Astronomers say they have discovered three additional moons circling Neptune. If confirmed, the findings would bring to 11 the planet’s retinue and would be the first Neptunian moons found since Voyager 2 flew past the planet in 1989 and the first discovered with ground-based telescopes since 1949.
Only 30 to 40 kilometers in diameter, the newly discovered bodies are too dim by a factor of 100 million to be discerned by the naked eye. Also complicating their observation is their great distance from Neptune–roughly 60 times as far as Triton, the planet’s largest moon. A team led by Matthew J. Holman of the Harvard-Smithsonian Center for Astrophysics in Cambridge, Mass., and J.J. Kavelaars of the National Research Council of Canada in Ottawa reported the findings in a Jan. 13 circular of the International Astronomical Union.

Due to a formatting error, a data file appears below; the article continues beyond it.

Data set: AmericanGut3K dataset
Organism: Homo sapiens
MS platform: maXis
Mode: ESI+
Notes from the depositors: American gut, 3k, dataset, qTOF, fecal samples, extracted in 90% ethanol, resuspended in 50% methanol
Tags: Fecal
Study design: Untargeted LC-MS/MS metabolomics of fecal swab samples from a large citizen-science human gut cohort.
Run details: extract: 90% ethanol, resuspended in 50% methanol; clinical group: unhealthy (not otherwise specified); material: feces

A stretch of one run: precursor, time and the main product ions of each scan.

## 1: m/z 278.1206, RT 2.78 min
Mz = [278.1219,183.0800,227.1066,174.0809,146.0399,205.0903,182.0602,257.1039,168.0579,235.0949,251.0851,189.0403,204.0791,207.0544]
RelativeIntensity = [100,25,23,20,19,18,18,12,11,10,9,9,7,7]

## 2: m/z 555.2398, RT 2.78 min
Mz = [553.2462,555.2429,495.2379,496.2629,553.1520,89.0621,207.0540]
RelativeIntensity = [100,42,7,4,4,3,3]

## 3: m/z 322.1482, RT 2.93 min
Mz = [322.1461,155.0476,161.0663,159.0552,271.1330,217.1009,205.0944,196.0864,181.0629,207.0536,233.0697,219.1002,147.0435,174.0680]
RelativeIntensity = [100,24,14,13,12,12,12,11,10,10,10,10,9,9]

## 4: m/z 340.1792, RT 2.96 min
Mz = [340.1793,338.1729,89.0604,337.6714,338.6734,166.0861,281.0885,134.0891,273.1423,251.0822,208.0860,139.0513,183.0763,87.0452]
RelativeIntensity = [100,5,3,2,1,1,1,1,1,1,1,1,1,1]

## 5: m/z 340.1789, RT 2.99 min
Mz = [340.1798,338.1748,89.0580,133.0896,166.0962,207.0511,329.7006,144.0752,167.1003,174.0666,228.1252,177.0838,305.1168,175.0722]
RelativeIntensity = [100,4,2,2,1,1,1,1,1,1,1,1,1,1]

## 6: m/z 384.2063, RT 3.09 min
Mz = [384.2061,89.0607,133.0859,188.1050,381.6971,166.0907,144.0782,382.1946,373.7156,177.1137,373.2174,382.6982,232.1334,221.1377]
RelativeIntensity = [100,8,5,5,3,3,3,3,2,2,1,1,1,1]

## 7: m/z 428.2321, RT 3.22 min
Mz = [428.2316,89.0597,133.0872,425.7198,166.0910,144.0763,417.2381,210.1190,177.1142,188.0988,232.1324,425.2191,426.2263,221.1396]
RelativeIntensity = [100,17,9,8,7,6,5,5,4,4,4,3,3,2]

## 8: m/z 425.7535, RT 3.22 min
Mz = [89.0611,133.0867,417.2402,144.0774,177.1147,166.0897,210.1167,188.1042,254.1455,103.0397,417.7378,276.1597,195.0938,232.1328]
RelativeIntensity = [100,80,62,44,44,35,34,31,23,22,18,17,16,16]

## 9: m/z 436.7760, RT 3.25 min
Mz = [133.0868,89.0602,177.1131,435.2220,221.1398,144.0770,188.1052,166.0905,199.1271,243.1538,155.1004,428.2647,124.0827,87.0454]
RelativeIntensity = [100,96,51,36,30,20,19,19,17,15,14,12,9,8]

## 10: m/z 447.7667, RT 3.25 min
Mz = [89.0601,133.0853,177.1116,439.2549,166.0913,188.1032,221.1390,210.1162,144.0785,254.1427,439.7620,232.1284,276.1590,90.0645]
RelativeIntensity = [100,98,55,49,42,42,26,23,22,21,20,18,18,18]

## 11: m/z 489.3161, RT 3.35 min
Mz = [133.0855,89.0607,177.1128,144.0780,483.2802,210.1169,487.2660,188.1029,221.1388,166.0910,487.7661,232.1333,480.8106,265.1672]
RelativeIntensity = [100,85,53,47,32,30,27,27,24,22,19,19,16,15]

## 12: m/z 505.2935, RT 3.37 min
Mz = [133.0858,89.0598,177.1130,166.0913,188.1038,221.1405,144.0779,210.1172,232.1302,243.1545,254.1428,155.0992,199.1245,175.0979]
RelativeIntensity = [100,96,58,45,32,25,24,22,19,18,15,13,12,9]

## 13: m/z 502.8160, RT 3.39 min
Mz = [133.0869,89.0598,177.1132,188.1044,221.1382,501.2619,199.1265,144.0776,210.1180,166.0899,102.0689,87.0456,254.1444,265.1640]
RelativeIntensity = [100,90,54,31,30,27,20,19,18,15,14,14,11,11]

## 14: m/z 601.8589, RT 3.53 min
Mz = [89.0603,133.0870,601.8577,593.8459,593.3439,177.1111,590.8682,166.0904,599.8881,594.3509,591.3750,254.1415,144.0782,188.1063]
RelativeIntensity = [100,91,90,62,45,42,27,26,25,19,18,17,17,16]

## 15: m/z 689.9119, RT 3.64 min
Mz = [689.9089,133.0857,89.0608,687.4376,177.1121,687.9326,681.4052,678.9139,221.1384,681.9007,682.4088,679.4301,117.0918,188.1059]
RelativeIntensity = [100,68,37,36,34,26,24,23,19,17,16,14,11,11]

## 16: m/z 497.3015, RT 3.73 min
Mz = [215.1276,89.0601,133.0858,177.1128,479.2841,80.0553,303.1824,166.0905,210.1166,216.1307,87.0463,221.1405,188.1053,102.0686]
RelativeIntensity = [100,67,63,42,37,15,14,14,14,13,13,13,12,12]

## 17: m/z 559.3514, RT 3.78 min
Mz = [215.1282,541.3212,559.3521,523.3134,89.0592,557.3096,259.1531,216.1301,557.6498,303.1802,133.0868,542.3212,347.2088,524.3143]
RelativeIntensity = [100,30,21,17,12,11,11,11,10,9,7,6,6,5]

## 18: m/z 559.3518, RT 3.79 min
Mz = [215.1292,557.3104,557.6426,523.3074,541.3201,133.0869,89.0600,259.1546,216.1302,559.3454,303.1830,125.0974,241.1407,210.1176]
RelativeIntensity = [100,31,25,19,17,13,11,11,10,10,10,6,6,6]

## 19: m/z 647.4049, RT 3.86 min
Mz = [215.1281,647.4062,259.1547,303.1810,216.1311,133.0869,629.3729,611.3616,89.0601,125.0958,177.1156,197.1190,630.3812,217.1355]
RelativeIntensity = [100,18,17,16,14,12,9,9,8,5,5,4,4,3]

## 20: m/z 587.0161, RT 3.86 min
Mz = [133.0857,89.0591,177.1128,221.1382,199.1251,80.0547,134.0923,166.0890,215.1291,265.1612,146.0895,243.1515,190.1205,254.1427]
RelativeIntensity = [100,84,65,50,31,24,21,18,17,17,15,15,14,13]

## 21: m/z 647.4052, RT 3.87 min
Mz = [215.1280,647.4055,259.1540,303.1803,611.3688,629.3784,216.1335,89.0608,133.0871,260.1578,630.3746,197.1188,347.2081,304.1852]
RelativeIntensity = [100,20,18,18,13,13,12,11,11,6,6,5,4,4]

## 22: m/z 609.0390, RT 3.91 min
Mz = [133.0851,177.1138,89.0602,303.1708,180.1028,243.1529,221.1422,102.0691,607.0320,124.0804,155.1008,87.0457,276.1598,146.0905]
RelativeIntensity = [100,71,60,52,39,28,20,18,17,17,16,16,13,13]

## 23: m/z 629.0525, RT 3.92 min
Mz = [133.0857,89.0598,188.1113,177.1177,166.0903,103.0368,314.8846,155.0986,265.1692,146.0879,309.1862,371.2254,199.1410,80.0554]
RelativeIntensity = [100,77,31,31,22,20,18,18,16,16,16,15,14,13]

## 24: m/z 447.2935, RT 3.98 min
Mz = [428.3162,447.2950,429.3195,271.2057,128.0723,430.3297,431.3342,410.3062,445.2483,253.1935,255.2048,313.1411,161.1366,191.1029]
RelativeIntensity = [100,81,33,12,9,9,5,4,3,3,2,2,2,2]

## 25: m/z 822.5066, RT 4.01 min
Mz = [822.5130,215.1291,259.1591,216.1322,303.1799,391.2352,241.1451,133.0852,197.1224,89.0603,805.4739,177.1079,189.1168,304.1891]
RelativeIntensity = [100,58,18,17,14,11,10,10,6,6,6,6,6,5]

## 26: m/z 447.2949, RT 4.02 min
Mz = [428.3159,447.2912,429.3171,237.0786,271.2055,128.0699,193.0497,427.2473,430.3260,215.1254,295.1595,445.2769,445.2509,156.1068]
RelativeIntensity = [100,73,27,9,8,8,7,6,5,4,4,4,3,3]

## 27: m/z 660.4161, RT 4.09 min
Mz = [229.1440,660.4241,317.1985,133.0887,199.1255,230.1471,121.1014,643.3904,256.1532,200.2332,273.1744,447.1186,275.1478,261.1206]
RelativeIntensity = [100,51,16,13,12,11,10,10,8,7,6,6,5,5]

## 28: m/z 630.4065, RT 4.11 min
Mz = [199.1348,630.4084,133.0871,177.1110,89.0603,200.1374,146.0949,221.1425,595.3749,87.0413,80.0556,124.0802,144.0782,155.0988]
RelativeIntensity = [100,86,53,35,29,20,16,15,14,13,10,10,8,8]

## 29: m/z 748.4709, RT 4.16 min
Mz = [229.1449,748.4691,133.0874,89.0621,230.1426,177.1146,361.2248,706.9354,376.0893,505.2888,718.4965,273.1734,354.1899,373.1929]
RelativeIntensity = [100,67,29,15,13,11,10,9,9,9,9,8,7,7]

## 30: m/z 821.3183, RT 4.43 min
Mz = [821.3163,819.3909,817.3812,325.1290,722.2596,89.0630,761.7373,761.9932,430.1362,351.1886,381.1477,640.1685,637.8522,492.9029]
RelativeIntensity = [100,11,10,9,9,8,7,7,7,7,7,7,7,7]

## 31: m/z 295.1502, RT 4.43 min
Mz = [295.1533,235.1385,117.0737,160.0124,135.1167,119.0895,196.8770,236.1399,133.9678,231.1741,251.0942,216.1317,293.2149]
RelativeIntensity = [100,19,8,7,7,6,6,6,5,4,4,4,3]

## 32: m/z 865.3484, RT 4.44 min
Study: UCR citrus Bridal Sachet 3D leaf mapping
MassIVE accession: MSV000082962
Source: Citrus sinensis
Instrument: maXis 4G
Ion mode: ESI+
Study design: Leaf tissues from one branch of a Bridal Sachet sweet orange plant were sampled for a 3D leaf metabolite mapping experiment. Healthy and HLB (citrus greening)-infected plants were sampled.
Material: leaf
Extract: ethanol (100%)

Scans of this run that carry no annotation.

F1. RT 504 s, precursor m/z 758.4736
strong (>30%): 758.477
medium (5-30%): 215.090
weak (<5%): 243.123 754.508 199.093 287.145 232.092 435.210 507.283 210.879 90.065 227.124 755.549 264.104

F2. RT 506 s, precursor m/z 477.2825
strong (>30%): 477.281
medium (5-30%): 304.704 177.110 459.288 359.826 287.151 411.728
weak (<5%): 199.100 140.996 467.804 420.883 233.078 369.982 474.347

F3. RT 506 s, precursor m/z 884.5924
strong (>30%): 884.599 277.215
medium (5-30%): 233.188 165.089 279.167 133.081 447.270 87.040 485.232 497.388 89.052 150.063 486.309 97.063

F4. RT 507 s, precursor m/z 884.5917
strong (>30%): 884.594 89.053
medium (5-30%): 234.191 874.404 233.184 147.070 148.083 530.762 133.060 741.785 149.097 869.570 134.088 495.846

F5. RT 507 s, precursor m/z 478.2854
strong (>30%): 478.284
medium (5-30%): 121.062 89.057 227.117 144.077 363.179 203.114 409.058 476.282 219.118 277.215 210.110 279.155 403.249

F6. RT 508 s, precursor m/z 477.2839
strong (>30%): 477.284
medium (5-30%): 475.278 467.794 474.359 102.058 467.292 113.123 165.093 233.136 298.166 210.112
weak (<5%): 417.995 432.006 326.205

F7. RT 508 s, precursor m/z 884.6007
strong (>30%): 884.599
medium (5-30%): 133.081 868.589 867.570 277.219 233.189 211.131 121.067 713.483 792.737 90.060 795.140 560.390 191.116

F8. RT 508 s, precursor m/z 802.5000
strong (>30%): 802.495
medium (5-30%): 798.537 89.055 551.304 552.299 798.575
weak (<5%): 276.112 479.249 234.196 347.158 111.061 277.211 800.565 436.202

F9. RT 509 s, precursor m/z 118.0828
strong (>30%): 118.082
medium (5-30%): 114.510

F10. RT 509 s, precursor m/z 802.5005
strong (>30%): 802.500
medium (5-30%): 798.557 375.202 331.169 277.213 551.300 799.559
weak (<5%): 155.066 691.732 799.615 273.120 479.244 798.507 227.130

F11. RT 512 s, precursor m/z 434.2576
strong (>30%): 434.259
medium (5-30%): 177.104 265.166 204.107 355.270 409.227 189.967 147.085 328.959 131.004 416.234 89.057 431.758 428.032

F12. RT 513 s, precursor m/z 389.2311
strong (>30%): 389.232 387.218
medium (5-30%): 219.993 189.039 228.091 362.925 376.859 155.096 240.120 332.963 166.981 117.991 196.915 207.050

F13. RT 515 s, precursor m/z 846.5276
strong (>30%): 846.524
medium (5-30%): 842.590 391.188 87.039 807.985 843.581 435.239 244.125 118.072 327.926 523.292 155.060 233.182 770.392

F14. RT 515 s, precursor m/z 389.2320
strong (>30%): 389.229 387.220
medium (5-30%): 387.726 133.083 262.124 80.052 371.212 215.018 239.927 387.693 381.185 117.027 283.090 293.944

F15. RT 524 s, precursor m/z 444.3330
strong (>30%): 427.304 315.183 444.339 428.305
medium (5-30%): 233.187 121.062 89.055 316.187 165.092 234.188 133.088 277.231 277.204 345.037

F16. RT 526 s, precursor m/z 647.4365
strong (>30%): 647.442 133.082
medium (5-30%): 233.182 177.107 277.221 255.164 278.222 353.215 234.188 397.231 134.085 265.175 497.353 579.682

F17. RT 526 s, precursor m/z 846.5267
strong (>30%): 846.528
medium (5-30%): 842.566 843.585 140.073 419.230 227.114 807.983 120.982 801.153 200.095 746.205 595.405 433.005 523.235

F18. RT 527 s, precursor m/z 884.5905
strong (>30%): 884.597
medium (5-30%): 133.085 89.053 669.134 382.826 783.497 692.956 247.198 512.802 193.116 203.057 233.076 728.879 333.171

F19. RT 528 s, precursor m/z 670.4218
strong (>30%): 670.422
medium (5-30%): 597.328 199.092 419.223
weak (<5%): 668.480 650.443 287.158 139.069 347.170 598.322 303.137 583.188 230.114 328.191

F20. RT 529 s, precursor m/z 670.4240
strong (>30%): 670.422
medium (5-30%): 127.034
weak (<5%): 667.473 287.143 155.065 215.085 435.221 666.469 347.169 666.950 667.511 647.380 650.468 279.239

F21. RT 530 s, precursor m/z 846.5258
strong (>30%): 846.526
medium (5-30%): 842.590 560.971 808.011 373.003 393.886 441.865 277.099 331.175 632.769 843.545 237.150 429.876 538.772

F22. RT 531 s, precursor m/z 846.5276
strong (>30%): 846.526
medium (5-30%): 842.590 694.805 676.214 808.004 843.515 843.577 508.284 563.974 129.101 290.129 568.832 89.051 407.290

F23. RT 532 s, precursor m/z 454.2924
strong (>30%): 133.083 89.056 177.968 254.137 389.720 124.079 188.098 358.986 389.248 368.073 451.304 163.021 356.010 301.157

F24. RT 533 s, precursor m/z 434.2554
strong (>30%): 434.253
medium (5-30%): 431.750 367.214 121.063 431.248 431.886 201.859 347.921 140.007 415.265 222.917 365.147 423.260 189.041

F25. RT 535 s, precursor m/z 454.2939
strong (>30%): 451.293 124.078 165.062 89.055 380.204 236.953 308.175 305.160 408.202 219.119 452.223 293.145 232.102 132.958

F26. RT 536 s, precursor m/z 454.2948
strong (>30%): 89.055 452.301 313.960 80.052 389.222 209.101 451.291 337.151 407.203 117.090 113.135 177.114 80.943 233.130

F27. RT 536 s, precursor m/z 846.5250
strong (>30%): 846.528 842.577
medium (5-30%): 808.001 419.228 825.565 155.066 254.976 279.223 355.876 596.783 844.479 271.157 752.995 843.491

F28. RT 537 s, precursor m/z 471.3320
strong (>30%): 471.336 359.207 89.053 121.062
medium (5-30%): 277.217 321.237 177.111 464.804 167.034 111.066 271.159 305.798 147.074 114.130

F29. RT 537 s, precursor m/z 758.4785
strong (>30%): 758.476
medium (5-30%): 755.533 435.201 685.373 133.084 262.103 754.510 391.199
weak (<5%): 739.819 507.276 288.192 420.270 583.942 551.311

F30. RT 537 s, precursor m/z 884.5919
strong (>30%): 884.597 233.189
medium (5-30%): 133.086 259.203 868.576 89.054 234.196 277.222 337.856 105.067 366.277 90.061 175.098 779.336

Each of the bodies orbits in a plane different from that of most of the solar system’s planets. According to the astronomers, one of the objects orbits Neptune in the direction opposite to the planet’s rotation. Their findings suggest the purported moons arose from collisions or were captured by the planet shortly after the solar system formed.
But planetary scientist Brian G. Marsden of Harvard-Smithsonian cautions that it’s not certain that the objects are in fact satellites of Neptune. New observations, based on the predicted positions of these objects a few months from now, should determine whether these denizens of the solar system belong to Neptune, he notes.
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